You’ve got your eye on an older neighborhood that needs a little love. You can tell, just by looking at the architecture, that the place must have been completely dreamy when the first residents moved in. Now, not so much.
There’s word on the street that things are changing. Some young couples are moving in, remodeling is taking place and you have it on pretty good authority that a pretty big business (a dot.com, in fact!) has signed a lease down the street.
Home prices are dirt-cheap right now. Seems like a win-win, yes? Before you hop in head first, do your research.
Landlords want to make a profit; they most likely won’t invest in extensive repairs. And homeowners living on fixed incomes simply don’t have the money to do the work. The gist? Fundamental systems may be shot — or nearly so. And any remodeling done before you arrived may be makeshift or shoddy. It’s worth your while to find a trustworthy contractor who can walk through the home with you and offer advice on necessary repairs, talk through your vision for the property and break down potential costs. And, if your budget allows, hire a home inspector BEFORE you put in an offer so that he or she can give you a detailed analysis of both indoor and outdoor spaces.
In certain areas of the country, housing authorities offer down payment assistance and other incentives to home buyers who purchase property in distressed zip codes. Take, for instance, the Detroit Home Mortgage, which offers up to $75,000 above the home’s appraised value in mortgage financing to home buyers who purchase a primary residence within the confines of the city. The program has no income restrictions and offers low, fixed rates.
Could the neighborhood you love be located in a distressed zip code and therefore qualify you for grant money? Contact your local housing authority for details.
Chances are, you aren’t the only one who’s got the inside tip. Even if you discover that remodeling costs are manageable, you may face stiff competition from other buyers and flippers who are willing to offer 20 percent down payments and earnest money. Not to mention the developers and real estate investors ready to pay cash on the spot. Working with real estate professionals who know the neighborhood inside and out may set you up for success. If you’re in it to win it, know that you may have to waive some protections (home inspection, contingencies, etc.). You’re basically buying the home as is.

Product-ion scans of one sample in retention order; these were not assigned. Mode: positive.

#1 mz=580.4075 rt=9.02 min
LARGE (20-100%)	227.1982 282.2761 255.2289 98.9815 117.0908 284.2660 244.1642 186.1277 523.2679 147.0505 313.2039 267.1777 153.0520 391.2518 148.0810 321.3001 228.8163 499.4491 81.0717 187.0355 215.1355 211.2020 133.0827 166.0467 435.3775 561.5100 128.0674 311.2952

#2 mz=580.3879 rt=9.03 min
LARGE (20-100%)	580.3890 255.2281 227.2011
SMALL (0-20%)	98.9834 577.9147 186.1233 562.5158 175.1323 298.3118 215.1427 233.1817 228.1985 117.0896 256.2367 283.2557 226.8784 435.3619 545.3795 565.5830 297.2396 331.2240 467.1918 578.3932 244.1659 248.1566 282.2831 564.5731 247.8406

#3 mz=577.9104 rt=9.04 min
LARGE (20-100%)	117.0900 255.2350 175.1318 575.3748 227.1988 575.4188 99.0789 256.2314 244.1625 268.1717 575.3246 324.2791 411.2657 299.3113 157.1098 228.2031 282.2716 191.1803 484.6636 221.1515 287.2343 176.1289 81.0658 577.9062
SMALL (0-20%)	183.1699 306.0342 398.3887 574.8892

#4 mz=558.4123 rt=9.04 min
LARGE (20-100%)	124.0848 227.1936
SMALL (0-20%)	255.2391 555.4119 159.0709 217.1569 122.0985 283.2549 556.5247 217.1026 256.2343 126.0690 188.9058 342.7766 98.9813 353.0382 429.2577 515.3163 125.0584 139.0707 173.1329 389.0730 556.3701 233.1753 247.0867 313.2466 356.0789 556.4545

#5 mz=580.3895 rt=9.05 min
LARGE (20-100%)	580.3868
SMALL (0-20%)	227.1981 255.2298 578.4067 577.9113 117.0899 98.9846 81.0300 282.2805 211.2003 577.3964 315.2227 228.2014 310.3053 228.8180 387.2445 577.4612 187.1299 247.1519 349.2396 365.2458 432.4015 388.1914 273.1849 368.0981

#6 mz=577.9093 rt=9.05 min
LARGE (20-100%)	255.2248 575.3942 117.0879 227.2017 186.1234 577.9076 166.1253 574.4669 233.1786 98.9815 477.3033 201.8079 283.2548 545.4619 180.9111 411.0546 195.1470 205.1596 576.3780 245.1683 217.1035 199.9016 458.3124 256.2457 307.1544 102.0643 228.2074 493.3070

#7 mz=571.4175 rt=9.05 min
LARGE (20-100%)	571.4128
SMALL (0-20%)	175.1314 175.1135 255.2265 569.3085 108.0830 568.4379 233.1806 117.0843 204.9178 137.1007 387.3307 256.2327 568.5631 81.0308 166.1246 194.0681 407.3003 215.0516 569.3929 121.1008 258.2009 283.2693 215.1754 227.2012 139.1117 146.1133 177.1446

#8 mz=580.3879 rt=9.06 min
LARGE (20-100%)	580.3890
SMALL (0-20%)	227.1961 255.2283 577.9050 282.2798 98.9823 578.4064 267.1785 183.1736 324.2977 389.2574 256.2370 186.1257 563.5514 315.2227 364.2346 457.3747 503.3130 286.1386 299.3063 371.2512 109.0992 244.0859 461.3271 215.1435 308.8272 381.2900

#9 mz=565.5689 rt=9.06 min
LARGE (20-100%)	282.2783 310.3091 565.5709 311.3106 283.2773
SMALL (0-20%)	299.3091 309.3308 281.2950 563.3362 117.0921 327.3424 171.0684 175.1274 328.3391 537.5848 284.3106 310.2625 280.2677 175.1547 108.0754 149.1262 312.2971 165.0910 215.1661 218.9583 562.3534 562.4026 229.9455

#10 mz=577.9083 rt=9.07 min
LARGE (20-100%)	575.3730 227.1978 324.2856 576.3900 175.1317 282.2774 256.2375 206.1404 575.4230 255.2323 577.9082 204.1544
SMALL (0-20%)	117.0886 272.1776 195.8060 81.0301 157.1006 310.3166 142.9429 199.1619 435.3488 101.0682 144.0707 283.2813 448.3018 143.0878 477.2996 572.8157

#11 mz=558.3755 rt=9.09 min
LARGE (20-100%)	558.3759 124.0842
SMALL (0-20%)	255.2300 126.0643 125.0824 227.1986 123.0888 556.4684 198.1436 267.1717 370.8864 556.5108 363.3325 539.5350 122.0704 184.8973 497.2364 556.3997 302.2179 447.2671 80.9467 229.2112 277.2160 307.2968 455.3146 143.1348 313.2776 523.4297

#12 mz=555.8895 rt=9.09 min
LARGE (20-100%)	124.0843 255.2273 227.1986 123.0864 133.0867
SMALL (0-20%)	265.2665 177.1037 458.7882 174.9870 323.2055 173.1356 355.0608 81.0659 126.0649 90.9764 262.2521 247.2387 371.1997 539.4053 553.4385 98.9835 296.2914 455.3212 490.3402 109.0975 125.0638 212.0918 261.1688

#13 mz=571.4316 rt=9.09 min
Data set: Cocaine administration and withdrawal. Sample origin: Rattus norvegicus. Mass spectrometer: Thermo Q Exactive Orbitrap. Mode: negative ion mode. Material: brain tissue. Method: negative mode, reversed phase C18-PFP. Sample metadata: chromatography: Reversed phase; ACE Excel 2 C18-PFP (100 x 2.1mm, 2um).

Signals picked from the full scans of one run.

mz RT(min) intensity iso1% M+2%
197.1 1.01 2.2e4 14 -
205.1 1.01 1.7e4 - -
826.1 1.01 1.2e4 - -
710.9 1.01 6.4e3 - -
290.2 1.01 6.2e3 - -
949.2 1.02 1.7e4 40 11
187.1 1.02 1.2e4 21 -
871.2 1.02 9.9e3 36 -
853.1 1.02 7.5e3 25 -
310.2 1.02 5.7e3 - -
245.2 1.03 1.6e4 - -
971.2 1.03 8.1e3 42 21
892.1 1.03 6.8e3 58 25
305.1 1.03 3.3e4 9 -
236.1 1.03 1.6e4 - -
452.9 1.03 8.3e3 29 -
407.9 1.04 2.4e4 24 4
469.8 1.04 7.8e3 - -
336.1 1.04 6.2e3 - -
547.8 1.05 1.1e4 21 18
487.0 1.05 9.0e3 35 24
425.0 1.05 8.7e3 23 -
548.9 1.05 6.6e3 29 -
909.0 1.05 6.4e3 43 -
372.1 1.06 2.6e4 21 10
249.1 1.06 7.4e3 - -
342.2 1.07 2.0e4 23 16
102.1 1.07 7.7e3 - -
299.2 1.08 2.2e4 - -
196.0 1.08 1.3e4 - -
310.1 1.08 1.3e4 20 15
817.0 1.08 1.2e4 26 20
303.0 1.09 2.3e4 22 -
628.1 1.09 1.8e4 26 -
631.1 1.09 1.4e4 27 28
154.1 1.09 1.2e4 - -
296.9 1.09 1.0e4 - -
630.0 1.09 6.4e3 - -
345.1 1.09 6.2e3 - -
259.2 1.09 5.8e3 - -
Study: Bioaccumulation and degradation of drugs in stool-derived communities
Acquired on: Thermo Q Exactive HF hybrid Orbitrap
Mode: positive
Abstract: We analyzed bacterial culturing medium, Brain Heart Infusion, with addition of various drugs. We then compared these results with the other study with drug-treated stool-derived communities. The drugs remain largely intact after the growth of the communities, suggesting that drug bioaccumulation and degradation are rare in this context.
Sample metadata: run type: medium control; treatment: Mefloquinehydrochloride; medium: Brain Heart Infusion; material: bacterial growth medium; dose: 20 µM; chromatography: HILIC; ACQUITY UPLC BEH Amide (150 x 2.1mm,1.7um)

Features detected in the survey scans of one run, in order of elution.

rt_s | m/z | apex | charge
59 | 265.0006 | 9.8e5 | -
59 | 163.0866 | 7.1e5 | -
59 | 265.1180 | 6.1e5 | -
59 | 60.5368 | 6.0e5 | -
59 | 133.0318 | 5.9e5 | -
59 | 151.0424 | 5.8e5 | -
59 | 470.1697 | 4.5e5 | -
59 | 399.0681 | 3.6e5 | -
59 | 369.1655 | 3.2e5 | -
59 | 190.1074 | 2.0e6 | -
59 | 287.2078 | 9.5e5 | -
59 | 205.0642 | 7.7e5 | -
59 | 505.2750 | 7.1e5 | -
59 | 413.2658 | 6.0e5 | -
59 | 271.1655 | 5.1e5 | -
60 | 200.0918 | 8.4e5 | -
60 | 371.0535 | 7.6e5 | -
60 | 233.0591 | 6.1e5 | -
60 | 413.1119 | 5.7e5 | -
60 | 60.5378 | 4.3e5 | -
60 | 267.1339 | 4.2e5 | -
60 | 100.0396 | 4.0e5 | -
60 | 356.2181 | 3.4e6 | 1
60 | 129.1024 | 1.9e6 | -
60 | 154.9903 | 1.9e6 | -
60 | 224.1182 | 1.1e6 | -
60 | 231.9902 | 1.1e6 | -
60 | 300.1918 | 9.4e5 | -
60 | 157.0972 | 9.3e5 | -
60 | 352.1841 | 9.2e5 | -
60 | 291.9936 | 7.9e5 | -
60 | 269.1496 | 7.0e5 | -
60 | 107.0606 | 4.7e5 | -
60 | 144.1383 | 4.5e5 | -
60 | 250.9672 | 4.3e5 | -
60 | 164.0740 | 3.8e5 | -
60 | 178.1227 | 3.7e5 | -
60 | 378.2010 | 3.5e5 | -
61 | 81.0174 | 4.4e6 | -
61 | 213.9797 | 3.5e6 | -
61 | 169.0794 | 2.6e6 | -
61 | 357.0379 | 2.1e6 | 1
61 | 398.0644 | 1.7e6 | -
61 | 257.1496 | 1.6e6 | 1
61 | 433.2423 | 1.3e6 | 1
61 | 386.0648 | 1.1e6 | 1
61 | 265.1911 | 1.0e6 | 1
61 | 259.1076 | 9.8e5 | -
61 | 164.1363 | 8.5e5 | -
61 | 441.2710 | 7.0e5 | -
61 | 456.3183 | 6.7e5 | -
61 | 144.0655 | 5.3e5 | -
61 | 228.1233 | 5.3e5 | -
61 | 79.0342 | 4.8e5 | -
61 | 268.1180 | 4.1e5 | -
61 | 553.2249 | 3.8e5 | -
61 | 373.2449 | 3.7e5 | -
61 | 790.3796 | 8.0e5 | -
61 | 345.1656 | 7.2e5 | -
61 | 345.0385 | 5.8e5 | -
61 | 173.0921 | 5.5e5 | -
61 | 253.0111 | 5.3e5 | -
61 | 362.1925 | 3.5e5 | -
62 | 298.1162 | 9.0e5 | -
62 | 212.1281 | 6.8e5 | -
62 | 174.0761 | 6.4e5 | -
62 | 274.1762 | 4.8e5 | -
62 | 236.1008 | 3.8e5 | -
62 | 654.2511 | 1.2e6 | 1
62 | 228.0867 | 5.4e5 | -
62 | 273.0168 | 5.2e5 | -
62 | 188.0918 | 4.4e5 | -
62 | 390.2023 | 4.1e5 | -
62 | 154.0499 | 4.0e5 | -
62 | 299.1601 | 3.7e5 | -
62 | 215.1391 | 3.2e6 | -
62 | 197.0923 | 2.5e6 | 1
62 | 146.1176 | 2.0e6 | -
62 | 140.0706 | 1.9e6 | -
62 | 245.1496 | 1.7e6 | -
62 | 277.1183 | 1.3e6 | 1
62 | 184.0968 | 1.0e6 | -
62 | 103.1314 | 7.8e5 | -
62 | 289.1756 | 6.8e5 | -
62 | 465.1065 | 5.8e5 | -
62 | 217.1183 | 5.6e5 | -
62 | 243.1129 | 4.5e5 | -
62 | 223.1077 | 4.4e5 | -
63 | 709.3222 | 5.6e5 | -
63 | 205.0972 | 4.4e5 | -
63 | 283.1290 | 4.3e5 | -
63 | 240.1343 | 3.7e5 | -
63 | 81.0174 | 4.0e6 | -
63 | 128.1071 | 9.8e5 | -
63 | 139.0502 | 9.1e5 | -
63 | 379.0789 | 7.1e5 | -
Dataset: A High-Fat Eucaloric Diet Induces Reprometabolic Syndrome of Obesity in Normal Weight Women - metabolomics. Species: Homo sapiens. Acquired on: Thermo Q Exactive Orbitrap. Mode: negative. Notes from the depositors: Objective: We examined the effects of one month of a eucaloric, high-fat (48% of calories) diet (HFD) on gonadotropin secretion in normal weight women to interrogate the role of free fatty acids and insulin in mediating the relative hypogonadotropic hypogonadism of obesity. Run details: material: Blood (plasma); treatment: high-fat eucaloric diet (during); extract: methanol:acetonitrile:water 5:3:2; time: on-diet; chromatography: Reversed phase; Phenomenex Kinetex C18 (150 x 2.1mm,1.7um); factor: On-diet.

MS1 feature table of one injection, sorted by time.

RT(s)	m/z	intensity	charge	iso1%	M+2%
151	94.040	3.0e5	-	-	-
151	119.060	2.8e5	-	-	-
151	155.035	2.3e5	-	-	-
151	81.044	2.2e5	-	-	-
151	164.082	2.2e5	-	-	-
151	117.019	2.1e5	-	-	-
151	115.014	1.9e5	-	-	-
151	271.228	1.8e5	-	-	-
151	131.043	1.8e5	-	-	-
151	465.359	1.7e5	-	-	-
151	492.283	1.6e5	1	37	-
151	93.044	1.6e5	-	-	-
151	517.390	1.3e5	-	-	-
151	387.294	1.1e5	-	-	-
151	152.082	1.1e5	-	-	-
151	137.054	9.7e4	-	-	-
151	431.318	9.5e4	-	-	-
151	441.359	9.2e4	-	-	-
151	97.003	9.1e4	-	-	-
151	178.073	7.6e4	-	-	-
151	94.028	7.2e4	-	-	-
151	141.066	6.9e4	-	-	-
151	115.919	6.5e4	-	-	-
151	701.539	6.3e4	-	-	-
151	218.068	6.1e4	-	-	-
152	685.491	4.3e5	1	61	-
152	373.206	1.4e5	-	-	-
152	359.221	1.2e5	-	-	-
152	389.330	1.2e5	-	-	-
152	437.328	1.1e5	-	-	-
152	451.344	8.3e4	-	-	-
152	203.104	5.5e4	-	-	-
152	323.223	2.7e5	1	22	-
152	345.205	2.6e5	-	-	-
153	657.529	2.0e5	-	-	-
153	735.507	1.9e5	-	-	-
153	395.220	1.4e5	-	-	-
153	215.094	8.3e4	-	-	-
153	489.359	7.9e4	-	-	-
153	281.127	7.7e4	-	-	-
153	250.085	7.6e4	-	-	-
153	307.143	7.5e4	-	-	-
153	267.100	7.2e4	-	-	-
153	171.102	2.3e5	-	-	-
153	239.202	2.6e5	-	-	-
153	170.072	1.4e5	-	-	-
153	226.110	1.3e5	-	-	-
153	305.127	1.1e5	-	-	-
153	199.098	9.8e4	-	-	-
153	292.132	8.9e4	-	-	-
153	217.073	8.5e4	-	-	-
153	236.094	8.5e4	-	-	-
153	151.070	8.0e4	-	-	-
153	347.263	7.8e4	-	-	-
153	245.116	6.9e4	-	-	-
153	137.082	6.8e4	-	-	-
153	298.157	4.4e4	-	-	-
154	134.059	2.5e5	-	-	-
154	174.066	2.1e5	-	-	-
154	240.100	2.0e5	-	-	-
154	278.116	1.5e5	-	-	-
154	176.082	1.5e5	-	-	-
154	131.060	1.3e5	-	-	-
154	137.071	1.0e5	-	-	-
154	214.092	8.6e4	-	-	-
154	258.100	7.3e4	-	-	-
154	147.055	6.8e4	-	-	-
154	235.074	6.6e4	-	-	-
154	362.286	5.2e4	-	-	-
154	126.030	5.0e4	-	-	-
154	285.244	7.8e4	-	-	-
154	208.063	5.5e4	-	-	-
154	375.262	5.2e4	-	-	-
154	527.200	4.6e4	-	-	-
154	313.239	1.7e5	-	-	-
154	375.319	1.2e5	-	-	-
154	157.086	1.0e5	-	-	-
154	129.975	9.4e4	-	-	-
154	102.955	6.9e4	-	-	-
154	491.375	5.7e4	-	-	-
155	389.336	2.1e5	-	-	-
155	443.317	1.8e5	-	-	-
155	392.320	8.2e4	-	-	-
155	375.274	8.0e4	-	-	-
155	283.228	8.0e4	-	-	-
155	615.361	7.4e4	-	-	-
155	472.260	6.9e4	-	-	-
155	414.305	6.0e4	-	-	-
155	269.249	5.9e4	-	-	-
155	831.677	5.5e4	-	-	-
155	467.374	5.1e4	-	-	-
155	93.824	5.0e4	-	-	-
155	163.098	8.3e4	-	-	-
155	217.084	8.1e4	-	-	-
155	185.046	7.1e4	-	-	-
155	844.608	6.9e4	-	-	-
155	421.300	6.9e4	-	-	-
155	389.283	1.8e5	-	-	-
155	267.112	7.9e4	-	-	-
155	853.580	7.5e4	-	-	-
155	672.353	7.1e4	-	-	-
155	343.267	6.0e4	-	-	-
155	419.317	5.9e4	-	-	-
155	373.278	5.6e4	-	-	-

Although dropping crime rates may be the very reason why the neighborhood you like is switching up, crime is a reality in urban areas. Give some serious thought to your safety. It may be worth your while to investigate the cost of installing new windows and doors, a top-notch wireless security system (which may lower your homeowners insurance rate) and an outdoor security lighting system. Is there a Neighborhood Watch group? All the better. If not, would you be willing to organize one?
You may love the gritty character of the neighborhood as it stands now. But what you like most may be washed away once developers move in and convert older buildings to loft complexes, restaurants and the like. And new residents may demand aesthetic changes and improvements that completely change the landscape. Are you okay if a CVS or Starbucks moves in down the street?
If you like the diverse mix of neighbors, know that many long-time residents may be pushed out as property values and taxes jump.
All signs point to a good investment, but don’t bank on maybes. The big business that signed a lease down the street may back out of the deal. The improvements folks say are coming may never materialize. Buying a home for what a neighborhood may become in five years is risky. You’d be better off buying for the here and now, meaning: Make sure the amenities you need are close buy, you’ve situated yourself in a quality school district (parents, especially) and you really see potential in the home you’re buying.